Potential renters in the bottom score range may be at a higher risk for eviction. According to TransUnion’s research, ResidentScore predicts evictions 8% more often in comparison to a typical credit score in the bottom 20% score range where risk is greatest. This is likely a large part of the reason that three out of four landlords prefer SmartMove’s ResidentScore to a general credit score when screening tenants.

ResidentScore is preferred by landlords according to TransUnion

However, while a score below 523 is considered to be low, there are other things to consider before automatically declining a prospective tenant in this range. Most independent landlords look at the whole story. A 2016 SmartMove user survey of independent landlords showed that the majority look at more than just the score.

It’s important to dig into the credit report itself. Some items may be of less concern, and you may find that a prospective tenant with a low credit score is still a good match for you. For example, if the score is low because the applicant had a bankruptcy that has been discharged, they may now be in a better position to manage their finances.

Screening Tenants

If a tenant has a low ResidentScore, dig deeper. Order a complete credit report for landlords for the full story on the reason for the score. Certain items may be more of a concern than others. For example, overdue credit card payments could indicate a mishandling of finances while medical debt could simply be an unfortunate situation due to circumstances outside of their control.

Remember to consider other aspects of a tenant’s background including criminal and eviction history. In cases where you are on the fence about their score--say they fall into the conditional range of ResidentScore--consider other factors before making a decision.

When screening a tenant, other factors worth considering would be:

  • Income
  • History of late rent payments
  • Previous relevant convictions
  • Employment history

Is it necessary to rescreen your tenants?

Rescreening Tenants

Should you periodically rescreen tenants for poor credit? TransUnion’s 2017 Rescreening Analysis found that rescreening current tenants isn’t always necessary since renter credit profiles don’t change much over the course of a 12 month lease. ResidentScore is designed to provide a more accurate assessment of risk for your future rental property income than a typical credit score. This means that you are more likely to get a reliable tenant with longer tenure when you use it.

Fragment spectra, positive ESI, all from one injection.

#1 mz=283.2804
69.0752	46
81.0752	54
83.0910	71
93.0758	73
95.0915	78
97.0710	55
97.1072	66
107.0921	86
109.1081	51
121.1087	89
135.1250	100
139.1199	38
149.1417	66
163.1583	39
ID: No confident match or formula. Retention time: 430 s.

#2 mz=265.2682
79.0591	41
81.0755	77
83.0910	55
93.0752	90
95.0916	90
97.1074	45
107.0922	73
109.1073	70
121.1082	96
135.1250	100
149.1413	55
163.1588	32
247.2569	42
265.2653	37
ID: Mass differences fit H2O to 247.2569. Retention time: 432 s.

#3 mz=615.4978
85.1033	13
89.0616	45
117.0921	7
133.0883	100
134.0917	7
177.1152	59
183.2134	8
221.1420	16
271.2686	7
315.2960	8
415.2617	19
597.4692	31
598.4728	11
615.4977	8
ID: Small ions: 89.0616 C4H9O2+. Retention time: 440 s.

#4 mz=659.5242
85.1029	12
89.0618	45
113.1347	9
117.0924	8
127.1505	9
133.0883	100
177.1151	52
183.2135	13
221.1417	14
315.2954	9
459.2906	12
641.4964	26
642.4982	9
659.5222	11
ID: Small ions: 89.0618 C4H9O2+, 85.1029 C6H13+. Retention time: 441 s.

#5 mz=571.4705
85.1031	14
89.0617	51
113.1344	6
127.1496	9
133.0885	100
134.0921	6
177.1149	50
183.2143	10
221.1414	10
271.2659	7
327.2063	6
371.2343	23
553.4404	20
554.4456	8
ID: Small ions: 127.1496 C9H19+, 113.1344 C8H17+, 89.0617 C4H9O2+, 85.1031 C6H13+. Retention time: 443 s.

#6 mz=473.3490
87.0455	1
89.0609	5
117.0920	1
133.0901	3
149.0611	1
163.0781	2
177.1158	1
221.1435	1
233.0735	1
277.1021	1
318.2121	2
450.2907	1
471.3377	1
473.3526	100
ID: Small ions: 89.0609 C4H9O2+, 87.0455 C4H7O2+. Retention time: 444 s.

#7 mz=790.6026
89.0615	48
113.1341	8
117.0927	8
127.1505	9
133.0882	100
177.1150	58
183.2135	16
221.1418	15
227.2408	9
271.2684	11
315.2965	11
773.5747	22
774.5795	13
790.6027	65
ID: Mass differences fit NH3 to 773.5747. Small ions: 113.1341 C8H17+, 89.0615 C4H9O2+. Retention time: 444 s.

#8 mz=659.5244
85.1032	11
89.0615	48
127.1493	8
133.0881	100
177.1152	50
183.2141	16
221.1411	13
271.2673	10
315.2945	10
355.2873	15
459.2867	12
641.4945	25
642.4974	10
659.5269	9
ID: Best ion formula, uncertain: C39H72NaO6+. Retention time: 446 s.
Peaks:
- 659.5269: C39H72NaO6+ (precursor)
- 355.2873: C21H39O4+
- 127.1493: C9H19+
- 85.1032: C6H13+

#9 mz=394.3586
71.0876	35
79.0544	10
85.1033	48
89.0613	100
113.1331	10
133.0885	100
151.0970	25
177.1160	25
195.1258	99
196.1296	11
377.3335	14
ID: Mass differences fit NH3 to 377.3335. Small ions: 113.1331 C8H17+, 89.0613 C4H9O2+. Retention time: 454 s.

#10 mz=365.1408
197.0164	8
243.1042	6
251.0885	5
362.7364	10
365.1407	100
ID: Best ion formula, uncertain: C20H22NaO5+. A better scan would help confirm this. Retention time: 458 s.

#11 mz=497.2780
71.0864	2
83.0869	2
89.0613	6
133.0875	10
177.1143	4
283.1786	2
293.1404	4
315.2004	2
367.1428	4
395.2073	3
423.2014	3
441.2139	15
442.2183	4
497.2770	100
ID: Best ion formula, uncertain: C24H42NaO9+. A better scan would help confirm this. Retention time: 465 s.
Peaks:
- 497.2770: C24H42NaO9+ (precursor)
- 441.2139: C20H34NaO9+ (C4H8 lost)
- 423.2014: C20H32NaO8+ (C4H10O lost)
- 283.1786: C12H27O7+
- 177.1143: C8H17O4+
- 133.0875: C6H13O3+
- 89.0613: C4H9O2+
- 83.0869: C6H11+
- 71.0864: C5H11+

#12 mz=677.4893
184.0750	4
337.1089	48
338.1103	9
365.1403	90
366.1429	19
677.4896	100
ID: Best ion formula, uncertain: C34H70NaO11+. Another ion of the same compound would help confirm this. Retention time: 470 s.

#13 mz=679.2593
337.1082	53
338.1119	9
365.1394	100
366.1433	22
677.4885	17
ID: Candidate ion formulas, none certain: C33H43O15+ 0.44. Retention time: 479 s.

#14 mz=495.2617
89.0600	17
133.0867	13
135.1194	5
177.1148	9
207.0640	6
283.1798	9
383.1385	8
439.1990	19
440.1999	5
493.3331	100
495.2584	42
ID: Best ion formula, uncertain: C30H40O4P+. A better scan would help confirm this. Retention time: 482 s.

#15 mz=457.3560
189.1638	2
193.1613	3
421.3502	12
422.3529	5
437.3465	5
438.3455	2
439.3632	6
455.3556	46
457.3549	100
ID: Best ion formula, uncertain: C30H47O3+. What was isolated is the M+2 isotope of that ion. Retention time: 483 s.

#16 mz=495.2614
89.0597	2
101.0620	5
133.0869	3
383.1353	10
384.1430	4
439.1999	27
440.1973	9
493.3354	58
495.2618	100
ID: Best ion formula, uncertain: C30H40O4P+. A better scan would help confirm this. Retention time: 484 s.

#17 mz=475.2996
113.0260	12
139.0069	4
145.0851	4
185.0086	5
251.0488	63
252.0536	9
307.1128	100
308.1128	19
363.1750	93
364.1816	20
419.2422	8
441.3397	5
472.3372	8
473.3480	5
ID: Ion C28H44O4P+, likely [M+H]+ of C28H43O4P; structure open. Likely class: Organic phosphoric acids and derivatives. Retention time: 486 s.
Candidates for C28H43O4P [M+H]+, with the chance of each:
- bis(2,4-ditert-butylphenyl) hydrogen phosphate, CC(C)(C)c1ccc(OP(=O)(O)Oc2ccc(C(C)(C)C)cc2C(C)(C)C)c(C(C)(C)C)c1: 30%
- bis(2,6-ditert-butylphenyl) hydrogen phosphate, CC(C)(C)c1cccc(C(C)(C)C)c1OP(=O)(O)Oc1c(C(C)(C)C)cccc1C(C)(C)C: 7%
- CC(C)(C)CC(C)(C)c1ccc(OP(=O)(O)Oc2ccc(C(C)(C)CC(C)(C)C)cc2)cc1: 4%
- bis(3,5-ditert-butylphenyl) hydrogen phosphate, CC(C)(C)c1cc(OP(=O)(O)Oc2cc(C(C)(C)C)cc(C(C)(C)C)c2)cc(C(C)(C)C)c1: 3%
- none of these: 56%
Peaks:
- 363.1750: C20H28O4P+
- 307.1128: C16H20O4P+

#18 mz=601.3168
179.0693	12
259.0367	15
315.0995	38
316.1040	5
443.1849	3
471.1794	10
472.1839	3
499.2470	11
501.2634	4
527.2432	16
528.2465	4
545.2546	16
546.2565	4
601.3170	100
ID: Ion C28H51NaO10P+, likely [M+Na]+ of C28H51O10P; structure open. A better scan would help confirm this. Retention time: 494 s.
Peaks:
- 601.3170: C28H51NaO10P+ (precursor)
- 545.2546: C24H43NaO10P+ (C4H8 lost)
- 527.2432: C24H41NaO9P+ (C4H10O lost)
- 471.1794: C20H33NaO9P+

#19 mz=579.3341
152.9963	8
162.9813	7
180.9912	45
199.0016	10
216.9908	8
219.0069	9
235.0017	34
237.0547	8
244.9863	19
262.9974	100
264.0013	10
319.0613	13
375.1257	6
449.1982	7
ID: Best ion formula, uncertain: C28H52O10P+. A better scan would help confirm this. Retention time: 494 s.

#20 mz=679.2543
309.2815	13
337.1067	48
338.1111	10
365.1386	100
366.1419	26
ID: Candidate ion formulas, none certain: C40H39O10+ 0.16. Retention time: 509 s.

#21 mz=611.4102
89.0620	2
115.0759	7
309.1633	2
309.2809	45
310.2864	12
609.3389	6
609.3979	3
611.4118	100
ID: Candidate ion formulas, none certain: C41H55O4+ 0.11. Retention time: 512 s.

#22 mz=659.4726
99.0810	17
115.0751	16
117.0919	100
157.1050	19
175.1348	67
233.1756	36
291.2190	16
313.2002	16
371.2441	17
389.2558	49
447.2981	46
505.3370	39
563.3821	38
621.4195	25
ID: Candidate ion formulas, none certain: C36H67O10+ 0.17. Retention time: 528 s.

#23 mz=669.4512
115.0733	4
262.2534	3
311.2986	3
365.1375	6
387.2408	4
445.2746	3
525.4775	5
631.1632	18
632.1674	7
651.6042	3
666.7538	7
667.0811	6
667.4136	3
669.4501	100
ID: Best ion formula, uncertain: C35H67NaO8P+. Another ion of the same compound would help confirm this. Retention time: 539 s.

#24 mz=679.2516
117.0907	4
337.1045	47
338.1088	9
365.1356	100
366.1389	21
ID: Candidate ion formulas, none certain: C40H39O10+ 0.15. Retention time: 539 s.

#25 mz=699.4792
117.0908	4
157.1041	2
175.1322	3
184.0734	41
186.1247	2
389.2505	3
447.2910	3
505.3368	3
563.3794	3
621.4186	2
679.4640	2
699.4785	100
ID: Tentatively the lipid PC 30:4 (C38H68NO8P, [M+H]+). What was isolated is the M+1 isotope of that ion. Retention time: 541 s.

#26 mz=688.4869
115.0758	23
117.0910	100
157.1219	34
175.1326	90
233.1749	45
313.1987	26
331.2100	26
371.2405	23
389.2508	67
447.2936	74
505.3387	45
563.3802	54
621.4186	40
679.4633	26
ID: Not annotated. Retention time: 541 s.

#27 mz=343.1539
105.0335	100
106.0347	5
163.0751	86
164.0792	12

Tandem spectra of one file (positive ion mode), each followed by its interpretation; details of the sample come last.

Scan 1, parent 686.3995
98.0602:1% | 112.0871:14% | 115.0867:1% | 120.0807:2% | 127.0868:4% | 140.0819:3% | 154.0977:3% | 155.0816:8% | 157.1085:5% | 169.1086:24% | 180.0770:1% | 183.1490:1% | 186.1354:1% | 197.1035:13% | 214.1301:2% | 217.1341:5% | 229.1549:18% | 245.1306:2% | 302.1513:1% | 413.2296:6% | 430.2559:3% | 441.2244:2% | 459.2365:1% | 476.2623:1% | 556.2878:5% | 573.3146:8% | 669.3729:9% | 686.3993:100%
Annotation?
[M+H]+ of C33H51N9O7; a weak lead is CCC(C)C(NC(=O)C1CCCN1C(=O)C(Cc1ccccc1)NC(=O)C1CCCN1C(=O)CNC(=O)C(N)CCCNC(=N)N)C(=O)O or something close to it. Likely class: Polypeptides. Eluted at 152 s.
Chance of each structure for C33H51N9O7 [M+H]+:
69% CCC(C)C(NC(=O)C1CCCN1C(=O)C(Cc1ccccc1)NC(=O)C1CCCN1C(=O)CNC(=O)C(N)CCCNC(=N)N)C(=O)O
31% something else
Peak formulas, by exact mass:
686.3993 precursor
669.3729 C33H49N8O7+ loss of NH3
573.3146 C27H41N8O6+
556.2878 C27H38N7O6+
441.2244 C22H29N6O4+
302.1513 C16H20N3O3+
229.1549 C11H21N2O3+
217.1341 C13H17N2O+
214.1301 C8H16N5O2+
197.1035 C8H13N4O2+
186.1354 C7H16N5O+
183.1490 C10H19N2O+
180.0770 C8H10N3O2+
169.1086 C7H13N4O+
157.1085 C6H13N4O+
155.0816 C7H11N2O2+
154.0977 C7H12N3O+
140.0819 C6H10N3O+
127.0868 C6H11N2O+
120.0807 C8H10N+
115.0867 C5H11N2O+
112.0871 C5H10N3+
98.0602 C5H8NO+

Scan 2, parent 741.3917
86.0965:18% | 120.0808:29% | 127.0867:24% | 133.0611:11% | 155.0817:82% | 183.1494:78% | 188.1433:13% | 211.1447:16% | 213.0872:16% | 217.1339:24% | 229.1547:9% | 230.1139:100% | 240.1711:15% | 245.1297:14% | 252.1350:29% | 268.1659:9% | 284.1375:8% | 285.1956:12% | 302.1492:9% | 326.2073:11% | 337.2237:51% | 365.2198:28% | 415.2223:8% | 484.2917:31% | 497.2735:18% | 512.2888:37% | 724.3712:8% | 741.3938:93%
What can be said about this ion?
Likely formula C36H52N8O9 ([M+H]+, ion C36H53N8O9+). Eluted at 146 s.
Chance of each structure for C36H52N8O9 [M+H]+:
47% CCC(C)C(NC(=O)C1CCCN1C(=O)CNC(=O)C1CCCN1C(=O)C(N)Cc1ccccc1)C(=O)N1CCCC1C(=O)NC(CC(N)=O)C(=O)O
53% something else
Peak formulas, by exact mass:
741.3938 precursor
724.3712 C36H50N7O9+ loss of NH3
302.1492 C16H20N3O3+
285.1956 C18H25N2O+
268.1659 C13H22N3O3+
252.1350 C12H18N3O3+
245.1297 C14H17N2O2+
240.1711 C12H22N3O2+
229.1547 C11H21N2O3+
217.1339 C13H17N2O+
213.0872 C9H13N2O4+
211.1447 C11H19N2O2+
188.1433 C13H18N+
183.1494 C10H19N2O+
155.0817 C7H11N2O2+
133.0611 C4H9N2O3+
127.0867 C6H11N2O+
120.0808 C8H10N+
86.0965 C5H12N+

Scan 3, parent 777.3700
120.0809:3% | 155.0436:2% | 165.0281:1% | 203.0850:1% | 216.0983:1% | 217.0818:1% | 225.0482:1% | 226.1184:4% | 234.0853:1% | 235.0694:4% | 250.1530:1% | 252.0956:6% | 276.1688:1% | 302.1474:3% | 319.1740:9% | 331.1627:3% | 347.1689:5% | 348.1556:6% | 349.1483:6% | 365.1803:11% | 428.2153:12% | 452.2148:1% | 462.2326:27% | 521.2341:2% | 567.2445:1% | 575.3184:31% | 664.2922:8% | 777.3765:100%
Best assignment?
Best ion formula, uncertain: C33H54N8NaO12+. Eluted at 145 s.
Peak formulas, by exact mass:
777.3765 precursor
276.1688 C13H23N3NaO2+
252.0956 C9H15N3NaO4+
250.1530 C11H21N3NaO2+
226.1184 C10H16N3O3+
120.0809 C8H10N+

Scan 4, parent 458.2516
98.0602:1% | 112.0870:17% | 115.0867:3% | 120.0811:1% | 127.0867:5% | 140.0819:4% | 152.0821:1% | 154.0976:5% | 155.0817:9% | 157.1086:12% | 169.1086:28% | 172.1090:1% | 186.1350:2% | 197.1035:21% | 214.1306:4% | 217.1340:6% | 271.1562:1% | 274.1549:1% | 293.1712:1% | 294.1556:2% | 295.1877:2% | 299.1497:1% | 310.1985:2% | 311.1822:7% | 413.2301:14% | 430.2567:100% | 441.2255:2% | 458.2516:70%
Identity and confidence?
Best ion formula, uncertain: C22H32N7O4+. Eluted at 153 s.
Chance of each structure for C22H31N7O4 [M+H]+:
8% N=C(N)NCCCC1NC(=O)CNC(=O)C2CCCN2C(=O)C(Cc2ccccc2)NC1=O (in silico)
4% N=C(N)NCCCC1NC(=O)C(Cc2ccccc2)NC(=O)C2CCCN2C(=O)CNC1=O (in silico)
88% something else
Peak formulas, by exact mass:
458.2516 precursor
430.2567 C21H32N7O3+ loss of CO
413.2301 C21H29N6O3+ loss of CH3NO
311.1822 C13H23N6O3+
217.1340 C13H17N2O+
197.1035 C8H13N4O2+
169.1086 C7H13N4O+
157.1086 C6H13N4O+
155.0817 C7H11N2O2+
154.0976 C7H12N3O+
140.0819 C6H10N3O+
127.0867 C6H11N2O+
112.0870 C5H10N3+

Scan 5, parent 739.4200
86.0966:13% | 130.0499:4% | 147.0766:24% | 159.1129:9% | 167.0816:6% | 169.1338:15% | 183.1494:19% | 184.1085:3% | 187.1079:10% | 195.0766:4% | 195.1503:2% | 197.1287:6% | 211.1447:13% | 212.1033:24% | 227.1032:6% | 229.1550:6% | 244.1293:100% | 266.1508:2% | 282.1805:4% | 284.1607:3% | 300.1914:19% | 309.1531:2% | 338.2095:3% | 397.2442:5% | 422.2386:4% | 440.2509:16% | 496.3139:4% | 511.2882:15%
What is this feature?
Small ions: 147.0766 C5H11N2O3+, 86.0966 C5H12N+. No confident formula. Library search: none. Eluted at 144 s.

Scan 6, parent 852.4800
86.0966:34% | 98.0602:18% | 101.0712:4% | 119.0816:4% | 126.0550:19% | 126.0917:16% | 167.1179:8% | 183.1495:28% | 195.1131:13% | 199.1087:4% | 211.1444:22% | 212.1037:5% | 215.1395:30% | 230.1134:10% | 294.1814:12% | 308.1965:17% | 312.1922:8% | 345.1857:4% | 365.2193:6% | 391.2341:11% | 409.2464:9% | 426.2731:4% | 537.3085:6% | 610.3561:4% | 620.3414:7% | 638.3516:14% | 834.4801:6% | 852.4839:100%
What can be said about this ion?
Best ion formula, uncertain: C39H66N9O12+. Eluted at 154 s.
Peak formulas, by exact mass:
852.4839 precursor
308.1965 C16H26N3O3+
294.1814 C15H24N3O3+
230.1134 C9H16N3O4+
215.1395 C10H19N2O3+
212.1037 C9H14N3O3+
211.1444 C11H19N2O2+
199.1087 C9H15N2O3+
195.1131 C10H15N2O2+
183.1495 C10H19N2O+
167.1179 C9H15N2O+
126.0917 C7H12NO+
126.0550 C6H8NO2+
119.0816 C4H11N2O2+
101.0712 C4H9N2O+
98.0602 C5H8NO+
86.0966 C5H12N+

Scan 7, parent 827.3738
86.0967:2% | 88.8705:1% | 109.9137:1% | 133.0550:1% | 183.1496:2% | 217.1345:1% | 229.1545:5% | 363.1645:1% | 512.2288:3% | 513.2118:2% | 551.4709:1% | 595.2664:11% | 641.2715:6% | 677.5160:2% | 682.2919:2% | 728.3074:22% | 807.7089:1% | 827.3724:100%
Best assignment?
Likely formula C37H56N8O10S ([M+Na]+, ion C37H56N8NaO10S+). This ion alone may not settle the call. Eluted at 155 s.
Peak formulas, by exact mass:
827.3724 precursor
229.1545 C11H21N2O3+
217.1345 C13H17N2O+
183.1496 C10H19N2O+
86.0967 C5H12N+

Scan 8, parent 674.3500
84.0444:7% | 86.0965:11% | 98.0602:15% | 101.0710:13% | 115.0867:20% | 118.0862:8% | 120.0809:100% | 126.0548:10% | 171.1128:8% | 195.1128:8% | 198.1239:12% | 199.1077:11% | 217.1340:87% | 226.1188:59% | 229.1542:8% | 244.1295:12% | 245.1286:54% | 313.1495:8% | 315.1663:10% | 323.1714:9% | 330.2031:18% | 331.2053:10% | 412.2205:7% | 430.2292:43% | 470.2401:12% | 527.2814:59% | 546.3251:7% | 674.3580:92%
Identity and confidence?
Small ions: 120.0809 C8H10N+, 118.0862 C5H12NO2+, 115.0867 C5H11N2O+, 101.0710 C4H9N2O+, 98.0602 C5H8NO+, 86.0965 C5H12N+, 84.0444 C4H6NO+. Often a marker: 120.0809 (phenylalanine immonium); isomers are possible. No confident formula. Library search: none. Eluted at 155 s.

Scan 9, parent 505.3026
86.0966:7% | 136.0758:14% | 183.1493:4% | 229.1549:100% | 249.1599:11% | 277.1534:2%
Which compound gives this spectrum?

Rescreening may be needed if the tenant has not been paying rent on time. Then you might rescreen to find out whether they have accrued more debt or have lost their job. Before renewing a lease, there are other valid reasons for rescreening, such as searching for recent criminal records. If you’ve completed a thorough SmartMove screening the first time, rescreening just to look at credit score may not be necessary.

Conclusion

Simply considering whether or not a potential tenant has a bad credit score doesn’t give you the full picture, and you may end up turning away a reliable tenant. SmartMove’s ResidentScore, along with a full screening package including credit report, tenant background check report, and eviction check, can more accurately help you predict risk and bad rental outcomes. Armed with this information, you’ll be able to make more knowledgeable decisions about your applicants and have greater assurance that your future tenant will pay their rent on time.